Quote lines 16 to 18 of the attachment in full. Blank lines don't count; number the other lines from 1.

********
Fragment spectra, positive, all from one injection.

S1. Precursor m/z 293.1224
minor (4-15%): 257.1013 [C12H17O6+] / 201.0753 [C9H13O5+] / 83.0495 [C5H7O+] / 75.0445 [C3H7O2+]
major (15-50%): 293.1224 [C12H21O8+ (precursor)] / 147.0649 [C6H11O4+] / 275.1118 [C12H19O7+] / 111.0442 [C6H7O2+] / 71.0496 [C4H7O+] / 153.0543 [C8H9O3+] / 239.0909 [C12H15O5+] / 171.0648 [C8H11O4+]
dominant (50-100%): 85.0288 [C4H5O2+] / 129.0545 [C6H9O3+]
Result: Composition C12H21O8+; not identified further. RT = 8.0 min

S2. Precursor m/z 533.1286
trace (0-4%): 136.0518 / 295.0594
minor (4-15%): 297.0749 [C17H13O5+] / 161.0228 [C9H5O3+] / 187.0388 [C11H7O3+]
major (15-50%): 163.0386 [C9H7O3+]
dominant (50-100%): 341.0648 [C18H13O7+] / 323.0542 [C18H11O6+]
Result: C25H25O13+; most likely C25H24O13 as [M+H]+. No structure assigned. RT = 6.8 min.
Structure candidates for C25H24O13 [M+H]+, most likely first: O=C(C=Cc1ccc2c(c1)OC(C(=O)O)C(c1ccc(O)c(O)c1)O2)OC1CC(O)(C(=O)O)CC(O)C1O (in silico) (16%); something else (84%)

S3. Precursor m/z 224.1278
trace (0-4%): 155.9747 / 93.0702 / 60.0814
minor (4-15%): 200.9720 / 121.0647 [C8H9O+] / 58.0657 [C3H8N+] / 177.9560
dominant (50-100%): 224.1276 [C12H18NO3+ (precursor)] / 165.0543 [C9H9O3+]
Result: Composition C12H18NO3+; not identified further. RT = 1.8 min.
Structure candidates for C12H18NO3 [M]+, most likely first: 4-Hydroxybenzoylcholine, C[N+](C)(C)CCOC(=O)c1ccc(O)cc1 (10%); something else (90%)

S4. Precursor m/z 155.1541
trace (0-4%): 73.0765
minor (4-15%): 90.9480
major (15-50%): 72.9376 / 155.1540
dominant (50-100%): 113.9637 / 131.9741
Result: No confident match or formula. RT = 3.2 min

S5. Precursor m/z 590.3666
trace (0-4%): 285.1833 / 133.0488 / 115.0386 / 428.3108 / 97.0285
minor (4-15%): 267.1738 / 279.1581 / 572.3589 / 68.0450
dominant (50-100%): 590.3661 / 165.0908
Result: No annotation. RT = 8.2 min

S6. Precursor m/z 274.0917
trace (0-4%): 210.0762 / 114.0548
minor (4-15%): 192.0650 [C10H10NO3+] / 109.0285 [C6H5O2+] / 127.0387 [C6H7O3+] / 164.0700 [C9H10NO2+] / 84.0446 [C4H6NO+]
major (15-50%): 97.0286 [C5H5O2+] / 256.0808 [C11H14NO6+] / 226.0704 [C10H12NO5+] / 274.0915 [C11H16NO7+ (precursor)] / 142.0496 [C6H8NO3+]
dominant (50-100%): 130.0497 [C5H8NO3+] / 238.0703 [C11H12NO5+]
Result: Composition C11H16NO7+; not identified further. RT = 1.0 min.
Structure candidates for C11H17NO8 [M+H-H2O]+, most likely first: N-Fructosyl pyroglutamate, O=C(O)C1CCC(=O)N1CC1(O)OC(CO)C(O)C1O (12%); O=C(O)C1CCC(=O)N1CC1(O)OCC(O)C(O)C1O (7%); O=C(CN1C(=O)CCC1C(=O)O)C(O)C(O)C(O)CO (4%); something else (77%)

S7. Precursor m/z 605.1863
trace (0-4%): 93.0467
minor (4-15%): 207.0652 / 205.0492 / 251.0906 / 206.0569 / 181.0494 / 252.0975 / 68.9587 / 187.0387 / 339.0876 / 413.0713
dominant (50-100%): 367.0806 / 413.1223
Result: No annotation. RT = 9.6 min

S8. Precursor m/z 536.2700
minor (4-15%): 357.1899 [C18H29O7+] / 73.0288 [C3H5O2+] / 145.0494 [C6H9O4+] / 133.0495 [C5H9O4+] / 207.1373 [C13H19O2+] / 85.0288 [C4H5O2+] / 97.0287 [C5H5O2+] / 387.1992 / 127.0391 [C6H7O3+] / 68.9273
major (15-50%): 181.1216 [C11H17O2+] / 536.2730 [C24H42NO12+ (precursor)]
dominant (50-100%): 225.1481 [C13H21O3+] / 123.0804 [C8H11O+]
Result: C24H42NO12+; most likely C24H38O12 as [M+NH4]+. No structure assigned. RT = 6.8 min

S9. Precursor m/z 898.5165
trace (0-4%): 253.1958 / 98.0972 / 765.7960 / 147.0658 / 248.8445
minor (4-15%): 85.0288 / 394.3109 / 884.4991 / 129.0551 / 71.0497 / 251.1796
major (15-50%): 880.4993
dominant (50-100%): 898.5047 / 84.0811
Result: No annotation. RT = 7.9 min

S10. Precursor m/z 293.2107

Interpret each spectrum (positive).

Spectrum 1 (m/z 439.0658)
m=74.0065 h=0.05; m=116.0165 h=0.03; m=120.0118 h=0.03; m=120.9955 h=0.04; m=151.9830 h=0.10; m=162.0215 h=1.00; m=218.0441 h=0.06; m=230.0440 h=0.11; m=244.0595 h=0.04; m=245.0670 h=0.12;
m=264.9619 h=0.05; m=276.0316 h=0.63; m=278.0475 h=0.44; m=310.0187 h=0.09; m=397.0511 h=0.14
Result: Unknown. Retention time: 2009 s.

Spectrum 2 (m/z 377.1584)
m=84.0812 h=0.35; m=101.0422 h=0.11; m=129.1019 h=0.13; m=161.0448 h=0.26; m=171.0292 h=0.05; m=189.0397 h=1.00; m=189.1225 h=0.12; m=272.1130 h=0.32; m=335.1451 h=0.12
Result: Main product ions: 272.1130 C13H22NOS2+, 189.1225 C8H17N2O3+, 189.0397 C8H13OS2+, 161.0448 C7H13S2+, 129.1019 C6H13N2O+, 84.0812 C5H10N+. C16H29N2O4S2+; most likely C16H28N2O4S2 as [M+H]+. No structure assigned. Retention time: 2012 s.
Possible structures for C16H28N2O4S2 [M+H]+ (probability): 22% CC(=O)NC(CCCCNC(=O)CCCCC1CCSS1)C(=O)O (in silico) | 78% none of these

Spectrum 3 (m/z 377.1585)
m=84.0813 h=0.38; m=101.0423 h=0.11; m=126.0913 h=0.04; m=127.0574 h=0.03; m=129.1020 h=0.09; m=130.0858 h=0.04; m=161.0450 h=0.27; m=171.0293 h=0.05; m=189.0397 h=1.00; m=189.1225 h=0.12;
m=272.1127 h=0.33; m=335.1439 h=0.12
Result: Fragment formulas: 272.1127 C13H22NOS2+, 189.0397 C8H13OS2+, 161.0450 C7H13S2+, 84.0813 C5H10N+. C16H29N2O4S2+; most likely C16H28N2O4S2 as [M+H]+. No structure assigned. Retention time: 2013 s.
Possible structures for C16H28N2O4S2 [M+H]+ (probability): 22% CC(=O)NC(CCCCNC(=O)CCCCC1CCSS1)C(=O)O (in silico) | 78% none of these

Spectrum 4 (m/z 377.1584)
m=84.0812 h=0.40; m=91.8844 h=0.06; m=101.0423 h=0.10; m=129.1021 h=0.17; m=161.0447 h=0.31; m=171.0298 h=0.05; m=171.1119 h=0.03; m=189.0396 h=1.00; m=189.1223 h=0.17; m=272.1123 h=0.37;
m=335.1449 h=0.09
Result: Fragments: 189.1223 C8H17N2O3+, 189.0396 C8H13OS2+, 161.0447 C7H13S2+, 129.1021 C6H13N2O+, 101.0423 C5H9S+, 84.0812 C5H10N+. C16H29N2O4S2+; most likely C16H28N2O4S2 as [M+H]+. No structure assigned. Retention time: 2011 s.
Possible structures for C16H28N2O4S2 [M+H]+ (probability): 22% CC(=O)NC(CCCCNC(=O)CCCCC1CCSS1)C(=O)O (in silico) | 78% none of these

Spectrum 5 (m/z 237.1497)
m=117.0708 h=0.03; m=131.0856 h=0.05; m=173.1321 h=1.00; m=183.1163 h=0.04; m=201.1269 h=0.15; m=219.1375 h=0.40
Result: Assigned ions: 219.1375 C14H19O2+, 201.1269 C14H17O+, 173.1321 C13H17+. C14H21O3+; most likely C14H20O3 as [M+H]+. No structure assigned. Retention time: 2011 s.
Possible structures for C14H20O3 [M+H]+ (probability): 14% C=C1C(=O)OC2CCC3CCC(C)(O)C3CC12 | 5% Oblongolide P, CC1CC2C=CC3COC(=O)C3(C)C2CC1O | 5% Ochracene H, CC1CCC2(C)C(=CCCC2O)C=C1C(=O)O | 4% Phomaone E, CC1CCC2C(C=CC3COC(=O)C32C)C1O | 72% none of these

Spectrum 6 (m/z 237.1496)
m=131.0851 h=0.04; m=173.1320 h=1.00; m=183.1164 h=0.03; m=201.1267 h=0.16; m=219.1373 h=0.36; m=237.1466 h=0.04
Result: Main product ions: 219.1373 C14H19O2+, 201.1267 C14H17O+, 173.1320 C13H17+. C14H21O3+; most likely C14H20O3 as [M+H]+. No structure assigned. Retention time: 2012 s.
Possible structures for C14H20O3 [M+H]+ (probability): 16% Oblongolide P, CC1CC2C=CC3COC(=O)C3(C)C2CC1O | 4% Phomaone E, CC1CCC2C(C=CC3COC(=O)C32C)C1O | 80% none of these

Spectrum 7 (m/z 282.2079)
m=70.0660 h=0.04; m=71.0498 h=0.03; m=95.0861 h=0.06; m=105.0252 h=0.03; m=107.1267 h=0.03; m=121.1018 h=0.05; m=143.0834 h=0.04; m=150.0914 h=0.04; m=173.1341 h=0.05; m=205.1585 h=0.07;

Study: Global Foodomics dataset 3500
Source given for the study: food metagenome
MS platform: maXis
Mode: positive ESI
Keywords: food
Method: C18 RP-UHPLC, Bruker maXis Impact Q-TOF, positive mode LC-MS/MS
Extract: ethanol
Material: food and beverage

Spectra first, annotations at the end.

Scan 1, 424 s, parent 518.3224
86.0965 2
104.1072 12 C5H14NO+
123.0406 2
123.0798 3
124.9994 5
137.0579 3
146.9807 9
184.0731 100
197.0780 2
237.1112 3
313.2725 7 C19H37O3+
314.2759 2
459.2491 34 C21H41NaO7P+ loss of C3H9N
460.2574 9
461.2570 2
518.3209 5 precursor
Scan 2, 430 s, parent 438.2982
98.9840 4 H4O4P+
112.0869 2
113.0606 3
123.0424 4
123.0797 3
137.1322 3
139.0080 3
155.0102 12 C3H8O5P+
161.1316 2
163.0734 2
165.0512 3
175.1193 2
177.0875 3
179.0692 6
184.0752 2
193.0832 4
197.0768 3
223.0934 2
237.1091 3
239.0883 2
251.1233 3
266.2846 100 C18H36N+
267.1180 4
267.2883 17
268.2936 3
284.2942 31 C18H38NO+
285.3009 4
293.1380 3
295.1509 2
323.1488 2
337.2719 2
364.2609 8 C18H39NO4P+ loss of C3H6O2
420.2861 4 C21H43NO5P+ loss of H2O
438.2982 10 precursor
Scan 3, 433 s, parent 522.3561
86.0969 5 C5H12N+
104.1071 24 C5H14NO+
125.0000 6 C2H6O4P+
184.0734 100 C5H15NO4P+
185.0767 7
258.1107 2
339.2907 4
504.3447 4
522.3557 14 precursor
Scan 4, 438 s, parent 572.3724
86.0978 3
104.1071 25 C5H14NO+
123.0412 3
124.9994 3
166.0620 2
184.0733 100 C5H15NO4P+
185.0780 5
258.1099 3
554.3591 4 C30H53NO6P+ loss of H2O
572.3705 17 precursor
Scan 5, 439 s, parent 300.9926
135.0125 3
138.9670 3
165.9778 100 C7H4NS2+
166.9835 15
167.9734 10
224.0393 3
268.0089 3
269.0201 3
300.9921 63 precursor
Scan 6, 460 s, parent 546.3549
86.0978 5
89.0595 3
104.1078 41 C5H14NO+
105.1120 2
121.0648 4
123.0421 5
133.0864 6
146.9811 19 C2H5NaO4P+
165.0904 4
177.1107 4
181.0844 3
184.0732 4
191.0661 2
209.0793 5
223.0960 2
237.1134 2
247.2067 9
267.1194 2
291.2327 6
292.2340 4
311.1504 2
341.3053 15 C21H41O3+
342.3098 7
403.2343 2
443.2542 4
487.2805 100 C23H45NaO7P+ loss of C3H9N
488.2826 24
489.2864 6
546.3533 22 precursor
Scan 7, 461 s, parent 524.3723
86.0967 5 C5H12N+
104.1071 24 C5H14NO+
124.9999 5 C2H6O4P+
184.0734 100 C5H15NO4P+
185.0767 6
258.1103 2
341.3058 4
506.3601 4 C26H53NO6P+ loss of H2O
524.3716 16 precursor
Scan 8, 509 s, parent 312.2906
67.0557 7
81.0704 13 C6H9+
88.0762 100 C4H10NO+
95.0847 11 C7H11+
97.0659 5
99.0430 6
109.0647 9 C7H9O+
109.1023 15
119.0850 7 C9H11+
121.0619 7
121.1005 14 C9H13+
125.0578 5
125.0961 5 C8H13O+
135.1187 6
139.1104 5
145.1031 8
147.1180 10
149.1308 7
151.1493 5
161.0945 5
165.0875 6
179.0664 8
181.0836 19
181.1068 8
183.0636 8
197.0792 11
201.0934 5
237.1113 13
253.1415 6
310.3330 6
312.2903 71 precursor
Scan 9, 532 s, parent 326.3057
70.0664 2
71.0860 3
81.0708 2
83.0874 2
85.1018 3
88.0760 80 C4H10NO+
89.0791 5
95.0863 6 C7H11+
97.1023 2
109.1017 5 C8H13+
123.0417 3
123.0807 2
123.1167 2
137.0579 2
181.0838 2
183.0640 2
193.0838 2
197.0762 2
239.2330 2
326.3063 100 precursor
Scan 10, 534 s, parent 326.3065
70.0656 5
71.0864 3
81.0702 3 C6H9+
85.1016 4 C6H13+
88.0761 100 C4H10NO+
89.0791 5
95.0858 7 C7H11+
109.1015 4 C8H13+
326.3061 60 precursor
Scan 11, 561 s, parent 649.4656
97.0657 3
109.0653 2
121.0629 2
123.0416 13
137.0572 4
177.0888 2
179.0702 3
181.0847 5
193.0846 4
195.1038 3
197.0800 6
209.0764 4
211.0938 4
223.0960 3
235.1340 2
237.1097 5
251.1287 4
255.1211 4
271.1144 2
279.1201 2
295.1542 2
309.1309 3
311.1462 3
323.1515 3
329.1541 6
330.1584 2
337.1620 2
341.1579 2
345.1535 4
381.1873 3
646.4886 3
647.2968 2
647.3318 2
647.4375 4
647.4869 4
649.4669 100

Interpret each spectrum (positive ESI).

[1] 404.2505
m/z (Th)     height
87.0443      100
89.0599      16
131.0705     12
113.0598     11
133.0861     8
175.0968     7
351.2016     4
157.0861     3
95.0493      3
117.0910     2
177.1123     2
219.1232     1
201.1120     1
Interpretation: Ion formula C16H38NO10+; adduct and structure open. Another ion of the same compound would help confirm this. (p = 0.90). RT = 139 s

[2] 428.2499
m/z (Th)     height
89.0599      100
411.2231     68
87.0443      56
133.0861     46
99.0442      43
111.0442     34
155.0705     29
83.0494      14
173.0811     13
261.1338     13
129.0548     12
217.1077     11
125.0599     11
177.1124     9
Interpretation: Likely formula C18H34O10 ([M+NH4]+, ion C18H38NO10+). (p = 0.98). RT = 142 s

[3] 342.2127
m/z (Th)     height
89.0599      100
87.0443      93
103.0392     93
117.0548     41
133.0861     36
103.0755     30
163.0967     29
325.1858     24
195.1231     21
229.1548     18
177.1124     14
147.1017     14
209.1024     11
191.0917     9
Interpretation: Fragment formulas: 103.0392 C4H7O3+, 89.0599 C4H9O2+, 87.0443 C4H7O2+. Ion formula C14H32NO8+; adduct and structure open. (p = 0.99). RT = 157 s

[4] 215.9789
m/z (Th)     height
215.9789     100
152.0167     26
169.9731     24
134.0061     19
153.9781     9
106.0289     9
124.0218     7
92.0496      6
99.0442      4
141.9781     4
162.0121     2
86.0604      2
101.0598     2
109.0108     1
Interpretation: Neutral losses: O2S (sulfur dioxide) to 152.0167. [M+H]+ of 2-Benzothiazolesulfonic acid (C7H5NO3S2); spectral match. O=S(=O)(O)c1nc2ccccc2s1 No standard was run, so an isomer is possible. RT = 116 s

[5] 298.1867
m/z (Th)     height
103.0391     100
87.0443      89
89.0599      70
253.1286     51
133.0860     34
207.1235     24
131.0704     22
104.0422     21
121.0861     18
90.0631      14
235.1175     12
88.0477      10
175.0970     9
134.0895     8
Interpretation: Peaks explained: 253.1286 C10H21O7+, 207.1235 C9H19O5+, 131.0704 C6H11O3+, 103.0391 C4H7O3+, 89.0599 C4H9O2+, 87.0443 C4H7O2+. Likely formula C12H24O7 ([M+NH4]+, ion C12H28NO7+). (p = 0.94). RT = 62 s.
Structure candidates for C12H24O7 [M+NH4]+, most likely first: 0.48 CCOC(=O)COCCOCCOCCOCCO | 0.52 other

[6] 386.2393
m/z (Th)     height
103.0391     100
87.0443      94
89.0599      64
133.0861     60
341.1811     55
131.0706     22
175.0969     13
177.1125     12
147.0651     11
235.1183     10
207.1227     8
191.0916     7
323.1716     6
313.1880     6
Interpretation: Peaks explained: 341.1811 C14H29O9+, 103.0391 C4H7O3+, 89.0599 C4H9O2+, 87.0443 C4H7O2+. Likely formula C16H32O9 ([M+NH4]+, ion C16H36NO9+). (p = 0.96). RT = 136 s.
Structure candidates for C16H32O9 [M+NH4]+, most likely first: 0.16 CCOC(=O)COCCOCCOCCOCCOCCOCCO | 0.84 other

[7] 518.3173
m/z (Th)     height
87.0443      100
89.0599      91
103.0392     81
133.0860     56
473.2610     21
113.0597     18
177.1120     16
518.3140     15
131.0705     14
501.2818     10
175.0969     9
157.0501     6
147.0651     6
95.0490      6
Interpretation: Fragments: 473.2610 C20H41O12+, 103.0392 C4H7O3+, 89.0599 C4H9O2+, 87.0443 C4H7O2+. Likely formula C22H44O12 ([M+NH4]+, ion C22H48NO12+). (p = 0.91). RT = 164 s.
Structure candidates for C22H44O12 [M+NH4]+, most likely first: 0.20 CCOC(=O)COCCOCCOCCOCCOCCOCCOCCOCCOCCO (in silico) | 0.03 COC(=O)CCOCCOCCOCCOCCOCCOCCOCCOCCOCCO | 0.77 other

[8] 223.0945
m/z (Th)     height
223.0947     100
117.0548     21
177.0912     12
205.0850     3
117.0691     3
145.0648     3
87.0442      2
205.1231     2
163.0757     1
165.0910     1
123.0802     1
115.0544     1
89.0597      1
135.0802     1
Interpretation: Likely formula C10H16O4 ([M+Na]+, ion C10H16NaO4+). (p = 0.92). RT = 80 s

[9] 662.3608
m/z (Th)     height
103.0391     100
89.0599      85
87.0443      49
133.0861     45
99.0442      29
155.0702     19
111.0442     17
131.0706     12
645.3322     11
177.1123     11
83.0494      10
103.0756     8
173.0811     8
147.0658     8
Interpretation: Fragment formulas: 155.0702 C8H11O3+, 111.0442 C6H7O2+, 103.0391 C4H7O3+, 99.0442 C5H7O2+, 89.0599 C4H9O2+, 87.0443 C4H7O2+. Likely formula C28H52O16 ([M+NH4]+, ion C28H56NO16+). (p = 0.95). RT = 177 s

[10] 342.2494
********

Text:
minor (4-15%): 200.9720 / 121.0647 [C8H9O+] / 58.0657 [C3H8N+] / 177.9560
dominant (50-100%): 224.1276 [C12H18NO3+ (precursor)] / 165.0543 [C9H9O3+]
Result: Composition C12H18NO3+; not identified further. RT = 1.8 min.